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Why Does Family and Community Engagement Matter?

Research and Rationale

This section will highlight the research and rationale for why infusing family and community engagement into instructional practices is essential to school climate, academic achievement and community well-being.

Research over the past 30 years has shown that engaging families in their children's education increases student achievement and decreases dropout rates. Effective family engagement is not a one-time program or the choice of a good school, but rather a set of day-to-day practices, attitudes, beliefs and interactions that support learning at home, at school, after school and during the summer. To ensure that the students of today are ready for the careers of tomorrow, families, schools and community groups need to work together to promote engagement that is systemic, sustained and integrated into school improvement efforts.
- SEDL National Center for Family and Community Connections with Schools

Family engagement is....

  • Not a one-time program
  • Not a choice of a good school
  • Not an add-on service
  • A shared responsibility
  • Reinforces learning that takes place in all settings

"The evidence is consistent, positive and convincing: families have a major influence on their children’s achievement. When schools, families and community groups work together to sup­port learning, children tend to do better in school, stay in school longer and like school more." This statement summarizes the conclusions of A New Wave of Evidence: The Impact of School, Family and Community Connections on Student Achievement, the most recent comprehensive review of the research. Key findings include:

  • Students whose families are involved in their learning earn better grades, enroll in higher-level programs, have higher graduation rates and are more likely to enroll in post-secondary education.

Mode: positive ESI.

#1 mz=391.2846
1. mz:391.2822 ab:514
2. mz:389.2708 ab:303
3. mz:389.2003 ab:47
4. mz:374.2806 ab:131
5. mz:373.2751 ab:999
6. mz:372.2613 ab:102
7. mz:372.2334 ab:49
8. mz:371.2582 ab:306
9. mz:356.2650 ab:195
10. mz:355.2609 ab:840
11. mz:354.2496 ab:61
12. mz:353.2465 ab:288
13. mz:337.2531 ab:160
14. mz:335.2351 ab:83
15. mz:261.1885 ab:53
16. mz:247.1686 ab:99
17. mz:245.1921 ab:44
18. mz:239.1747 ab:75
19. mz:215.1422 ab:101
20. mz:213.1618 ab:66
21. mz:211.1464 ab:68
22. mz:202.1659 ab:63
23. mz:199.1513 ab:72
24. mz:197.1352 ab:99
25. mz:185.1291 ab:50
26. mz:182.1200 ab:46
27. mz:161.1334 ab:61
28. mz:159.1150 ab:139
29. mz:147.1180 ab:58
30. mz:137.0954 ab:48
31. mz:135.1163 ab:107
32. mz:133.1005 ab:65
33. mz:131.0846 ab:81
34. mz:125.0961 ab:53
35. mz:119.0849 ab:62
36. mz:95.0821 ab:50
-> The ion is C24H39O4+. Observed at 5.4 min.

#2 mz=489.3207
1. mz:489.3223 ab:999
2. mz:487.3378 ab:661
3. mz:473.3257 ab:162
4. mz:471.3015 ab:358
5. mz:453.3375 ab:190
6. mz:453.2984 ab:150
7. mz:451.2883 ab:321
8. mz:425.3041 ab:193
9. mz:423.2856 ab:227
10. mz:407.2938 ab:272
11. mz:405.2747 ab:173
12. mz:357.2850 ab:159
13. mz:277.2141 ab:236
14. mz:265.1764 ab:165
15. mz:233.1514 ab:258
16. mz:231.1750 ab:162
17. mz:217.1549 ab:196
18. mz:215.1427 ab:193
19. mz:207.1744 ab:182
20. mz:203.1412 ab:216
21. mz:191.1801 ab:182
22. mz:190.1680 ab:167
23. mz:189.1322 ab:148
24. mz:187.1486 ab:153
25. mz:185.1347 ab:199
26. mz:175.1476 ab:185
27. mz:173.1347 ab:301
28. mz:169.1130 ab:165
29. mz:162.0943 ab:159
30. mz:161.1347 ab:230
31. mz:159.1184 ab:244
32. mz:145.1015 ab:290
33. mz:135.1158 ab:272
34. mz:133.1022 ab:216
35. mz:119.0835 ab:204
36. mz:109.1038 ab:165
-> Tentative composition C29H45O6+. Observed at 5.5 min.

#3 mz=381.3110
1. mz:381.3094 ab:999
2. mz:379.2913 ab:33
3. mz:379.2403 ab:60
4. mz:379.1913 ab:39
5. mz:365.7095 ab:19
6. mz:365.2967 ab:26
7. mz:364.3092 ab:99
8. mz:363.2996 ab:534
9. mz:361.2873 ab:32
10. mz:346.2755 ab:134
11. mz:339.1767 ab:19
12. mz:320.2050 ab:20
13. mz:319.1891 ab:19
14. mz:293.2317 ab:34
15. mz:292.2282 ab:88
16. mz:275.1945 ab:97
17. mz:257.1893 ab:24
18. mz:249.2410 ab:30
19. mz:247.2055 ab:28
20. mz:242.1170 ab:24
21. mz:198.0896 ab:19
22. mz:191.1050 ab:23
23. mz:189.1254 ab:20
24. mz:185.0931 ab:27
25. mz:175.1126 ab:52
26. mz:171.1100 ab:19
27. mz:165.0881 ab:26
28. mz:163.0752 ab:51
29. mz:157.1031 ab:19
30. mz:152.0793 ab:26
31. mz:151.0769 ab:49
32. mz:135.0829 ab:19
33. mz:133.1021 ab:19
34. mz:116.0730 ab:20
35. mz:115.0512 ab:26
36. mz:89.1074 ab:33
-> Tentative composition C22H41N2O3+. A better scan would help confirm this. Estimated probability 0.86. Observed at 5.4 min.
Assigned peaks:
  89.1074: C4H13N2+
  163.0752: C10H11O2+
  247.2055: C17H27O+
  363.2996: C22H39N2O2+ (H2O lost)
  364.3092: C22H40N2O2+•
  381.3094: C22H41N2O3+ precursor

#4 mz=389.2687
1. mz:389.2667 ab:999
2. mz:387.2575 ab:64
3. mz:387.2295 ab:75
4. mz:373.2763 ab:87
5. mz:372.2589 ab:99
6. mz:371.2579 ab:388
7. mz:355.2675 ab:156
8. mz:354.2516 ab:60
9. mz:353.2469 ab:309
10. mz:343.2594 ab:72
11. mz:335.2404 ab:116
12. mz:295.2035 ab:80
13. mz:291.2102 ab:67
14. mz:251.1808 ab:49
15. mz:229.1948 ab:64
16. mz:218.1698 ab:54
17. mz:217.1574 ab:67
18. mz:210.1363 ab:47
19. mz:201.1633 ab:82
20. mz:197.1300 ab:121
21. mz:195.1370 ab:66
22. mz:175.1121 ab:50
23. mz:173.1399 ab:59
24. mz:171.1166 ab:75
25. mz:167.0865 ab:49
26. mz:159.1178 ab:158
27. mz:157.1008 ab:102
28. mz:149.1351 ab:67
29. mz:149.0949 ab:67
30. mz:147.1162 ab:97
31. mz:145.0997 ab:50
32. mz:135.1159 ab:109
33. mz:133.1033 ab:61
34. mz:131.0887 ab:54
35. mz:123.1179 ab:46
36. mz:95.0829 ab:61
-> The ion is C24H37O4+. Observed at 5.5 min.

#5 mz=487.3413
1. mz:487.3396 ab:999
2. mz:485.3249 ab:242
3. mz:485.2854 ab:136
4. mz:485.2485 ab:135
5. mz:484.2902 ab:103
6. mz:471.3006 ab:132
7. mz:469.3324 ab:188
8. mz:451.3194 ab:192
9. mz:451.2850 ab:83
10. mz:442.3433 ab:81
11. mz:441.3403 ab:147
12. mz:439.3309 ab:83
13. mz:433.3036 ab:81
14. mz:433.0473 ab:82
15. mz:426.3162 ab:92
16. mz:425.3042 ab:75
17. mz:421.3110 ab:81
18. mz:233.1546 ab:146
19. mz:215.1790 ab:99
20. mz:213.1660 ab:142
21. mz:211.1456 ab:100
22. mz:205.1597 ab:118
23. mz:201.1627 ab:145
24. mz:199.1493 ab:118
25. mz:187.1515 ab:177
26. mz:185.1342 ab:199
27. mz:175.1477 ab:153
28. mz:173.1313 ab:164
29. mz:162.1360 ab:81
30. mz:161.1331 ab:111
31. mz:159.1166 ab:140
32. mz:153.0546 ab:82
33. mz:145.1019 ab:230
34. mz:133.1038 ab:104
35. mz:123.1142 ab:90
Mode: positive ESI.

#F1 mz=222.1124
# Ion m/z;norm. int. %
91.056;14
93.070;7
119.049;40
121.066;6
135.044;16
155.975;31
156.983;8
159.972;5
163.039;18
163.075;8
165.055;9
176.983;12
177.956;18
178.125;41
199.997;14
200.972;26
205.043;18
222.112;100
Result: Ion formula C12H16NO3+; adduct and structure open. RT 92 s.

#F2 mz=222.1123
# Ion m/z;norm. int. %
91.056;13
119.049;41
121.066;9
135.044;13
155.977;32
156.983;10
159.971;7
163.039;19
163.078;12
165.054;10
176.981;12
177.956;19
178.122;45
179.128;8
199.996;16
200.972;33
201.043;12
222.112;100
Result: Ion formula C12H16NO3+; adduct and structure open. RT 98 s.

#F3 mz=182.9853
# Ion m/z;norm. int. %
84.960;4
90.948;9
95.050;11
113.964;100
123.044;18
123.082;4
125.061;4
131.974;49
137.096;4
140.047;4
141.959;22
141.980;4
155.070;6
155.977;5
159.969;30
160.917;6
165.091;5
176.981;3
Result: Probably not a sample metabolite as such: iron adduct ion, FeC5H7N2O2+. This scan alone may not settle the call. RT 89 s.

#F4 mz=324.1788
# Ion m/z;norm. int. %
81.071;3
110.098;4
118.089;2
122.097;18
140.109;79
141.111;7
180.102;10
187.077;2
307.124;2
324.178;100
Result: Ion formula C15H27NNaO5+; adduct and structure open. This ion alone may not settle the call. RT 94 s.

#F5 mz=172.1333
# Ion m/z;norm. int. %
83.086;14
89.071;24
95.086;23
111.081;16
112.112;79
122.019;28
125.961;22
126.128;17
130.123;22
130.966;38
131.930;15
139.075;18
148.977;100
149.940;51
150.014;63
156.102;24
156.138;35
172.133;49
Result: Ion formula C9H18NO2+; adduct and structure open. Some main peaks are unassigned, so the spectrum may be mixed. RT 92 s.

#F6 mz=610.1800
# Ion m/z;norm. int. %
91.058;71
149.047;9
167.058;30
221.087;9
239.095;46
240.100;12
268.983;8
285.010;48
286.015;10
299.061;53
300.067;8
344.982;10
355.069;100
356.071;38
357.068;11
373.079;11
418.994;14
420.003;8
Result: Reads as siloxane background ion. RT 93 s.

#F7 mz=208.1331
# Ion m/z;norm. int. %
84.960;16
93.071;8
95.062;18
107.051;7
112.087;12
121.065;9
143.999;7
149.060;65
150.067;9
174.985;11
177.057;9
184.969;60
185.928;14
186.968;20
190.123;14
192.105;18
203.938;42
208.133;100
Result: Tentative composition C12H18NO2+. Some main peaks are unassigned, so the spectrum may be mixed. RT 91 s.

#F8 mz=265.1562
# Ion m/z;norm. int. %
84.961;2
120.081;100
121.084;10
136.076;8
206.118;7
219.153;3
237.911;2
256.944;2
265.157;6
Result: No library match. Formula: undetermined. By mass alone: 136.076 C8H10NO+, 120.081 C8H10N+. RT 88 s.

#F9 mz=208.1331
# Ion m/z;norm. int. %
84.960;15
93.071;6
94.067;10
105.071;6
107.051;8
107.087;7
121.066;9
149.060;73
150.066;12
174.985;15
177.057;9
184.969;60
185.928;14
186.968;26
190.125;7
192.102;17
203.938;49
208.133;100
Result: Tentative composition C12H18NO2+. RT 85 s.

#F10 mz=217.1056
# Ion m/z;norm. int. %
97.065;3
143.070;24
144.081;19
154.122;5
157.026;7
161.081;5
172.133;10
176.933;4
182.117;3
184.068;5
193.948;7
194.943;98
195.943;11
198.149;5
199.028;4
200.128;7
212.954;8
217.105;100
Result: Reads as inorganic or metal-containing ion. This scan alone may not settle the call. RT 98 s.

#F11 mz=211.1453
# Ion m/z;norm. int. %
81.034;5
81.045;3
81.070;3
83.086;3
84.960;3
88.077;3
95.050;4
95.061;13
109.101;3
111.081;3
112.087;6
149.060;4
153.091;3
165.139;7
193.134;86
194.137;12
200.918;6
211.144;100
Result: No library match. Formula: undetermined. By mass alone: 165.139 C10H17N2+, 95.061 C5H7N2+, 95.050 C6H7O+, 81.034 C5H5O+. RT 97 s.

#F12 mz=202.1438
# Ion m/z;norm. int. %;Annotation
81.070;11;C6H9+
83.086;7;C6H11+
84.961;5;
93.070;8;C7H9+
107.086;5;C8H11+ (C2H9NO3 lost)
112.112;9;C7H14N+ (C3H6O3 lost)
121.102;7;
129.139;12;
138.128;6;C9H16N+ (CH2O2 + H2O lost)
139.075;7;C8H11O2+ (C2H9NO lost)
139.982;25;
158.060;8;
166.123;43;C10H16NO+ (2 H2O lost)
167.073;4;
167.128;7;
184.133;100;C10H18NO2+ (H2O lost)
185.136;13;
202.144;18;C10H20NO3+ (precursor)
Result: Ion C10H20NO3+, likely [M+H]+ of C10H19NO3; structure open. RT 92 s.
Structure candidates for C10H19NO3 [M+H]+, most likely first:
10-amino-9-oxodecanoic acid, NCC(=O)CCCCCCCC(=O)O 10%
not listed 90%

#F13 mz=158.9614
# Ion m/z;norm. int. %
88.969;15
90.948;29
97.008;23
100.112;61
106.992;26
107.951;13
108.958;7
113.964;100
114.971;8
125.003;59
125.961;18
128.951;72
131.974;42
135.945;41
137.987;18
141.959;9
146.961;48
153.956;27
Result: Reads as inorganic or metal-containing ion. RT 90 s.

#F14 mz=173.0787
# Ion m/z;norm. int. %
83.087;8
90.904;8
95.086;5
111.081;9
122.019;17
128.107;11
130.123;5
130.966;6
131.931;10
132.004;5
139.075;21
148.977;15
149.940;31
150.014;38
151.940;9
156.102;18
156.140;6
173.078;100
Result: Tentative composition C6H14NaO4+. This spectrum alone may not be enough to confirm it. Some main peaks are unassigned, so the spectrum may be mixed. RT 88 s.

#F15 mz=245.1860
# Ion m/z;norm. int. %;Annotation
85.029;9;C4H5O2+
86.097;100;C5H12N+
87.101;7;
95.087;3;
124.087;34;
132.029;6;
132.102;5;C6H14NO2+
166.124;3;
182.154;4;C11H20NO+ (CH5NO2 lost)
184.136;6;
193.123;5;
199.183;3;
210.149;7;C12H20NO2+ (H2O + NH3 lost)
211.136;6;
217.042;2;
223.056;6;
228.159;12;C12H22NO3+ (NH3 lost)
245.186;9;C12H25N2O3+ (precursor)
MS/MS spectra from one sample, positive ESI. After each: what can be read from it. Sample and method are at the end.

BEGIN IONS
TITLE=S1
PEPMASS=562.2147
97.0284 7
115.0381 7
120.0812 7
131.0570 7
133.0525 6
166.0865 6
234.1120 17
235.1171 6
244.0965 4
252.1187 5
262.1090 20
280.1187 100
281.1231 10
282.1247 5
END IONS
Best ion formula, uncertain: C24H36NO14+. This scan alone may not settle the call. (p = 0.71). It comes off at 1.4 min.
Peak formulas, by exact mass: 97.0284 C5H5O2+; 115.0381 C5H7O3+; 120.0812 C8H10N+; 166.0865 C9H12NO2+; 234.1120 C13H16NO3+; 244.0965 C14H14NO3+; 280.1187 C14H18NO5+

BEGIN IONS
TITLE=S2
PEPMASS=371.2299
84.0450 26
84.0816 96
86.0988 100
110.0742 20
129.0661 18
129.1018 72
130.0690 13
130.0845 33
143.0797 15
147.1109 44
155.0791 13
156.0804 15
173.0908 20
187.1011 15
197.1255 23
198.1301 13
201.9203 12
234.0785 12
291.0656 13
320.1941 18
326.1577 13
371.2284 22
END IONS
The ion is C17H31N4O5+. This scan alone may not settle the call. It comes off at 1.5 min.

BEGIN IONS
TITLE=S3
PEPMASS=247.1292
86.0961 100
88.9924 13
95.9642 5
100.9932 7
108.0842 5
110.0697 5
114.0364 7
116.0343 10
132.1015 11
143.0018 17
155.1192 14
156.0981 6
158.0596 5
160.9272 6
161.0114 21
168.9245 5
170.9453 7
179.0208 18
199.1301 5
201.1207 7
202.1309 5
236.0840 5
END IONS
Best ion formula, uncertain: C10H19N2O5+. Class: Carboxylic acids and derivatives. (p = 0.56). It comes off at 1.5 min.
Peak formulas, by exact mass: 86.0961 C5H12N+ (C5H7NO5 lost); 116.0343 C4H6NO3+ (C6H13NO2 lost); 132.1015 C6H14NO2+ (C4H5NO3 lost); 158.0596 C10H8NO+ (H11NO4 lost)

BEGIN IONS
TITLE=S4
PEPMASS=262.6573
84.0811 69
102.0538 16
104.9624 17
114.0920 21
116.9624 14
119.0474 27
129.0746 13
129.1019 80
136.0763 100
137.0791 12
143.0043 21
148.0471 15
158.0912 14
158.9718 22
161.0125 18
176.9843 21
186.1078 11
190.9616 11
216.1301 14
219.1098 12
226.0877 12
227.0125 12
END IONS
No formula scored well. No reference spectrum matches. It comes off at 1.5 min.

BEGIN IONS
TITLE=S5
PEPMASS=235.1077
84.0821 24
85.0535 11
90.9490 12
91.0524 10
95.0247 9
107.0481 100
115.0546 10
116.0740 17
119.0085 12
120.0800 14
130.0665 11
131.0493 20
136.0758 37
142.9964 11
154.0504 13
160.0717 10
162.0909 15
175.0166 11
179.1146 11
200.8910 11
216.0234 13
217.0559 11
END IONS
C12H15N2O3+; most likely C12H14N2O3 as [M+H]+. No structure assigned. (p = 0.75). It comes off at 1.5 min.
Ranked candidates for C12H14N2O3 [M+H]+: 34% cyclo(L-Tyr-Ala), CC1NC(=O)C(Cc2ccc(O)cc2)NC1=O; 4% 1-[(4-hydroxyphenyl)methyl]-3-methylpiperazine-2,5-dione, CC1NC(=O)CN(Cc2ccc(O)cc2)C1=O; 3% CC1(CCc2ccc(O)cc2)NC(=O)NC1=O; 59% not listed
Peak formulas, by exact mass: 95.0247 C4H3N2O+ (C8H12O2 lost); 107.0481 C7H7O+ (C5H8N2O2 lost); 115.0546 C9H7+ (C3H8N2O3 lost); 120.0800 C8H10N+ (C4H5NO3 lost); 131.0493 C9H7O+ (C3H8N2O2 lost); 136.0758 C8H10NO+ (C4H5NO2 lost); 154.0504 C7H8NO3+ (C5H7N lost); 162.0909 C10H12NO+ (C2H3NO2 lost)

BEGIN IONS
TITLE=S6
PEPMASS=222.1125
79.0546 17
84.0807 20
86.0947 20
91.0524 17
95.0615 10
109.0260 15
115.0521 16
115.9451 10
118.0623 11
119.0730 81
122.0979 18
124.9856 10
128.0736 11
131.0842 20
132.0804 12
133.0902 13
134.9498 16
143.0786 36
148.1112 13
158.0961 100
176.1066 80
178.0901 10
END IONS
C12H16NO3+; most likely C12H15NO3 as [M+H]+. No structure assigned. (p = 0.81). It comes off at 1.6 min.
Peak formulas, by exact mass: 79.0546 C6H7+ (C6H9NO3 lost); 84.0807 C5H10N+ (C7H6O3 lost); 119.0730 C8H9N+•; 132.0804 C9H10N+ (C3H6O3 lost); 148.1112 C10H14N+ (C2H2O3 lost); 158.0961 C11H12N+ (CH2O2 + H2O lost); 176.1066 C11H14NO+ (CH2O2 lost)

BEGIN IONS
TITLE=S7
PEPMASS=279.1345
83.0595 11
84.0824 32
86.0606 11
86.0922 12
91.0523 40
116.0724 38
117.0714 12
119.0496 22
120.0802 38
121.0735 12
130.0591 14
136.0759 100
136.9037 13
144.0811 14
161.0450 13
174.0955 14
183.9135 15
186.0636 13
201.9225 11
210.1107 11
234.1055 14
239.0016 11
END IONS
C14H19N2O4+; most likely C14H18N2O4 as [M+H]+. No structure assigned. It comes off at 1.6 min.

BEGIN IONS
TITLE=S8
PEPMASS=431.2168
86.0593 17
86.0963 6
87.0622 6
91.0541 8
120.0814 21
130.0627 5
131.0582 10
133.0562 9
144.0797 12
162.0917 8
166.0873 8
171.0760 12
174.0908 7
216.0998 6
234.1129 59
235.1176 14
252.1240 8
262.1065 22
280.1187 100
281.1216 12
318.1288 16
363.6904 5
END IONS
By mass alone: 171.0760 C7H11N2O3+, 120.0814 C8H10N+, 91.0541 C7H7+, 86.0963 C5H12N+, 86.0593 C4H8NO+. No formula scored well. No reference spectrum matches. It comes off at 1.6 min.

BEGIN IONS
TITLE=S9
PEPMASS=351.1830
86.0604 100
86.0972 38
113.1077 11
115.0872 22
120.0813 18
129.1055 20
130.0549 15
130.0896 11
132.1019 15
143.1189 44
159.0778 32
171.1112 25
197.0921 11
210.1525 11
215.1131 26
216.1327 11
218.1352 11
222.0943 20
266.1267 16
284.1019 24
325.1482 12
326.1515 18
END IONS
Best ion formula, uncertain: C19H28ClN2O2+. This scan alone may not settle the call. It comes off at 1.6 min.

• When families take an active interest in what they’re learning, students display more posi­tive attitudes towards school and behave better both in and out of school.
  • Children do best if parents can play a variety of roles in their learning: helping at home, volunteering at school, planning their children’s future and taking part in key decisions about the school program.
  • Children from diverse cultural backgrounds tend to do better when families and school staff join forces to bridge the gap between home and school cultures.

Family Engagement at a Glance



Compliance based To focus on learning, improvement, accountability and innovation
From an individual parent’s or teacher’s “job” To shared responsibilities
From random acts To systemic approach from cradle to career
From events To results-driven
“Siloed” from instructional practice Comprehensive, with consistent interface with parents over the course of schooling years
From add-on services To purposeful connections to learning
“Random acts” and/or “add on” component Systemic and sustained
From limited data To transparent data systems
Support and funding found across Title I & III, 21st Century, Head Start/Even Start, Individuals with Disabilities Education (IDEA) Act programs Parents as decision makers and access to data

How does family and community engagement link to Iowa professional practice?

The Iowa Teaching Standards make it clear that a quality teacher in Iowa actively partners with parents in the education of their children with the following standards:

  • 1a  Provides evidence of student learning to students, families and staff.
  • 1g  Communicates with students, families, colleagues and communities effectively and accurately.
  • 4e  Connects students' prior knowledge, life experiences and interests in the instruction process. (Parents are a critical resource for this kind of background knowledge of their students.)
  • 5b  Communicates assessment criteria and standards to all students and parents.
  • 5e  Provides substantive, timely and constructive feedback to students and parents.
  • 8e  Collaborates with students, families, colleagues and communities to enhance student learning.
Additionally, the Iowa Standards for School Leaders also address the expectation that principals are proactive in the involvement of parents in the learning of their children:
  • 4  A principal is an education leader who promotes the success of all students by collaborating with families and community members, responding to diverse community interests and needs, and mobilizing community resources.
School districts also participate in a process to update their Comprehensive School Improvement Plan once every five years. One of the seven criteria is Collaborative Relationships. Districts need to provide evidence of the following:
  • Instructional staff follows established procedures to resolve professional conflicts, solve problems, share information about students and communicate student information to parents. 
  • Parents are involved as partners in the educational process. 
  • Positive alliances among school staff, students, parents and diverse community groups are created and nurtured.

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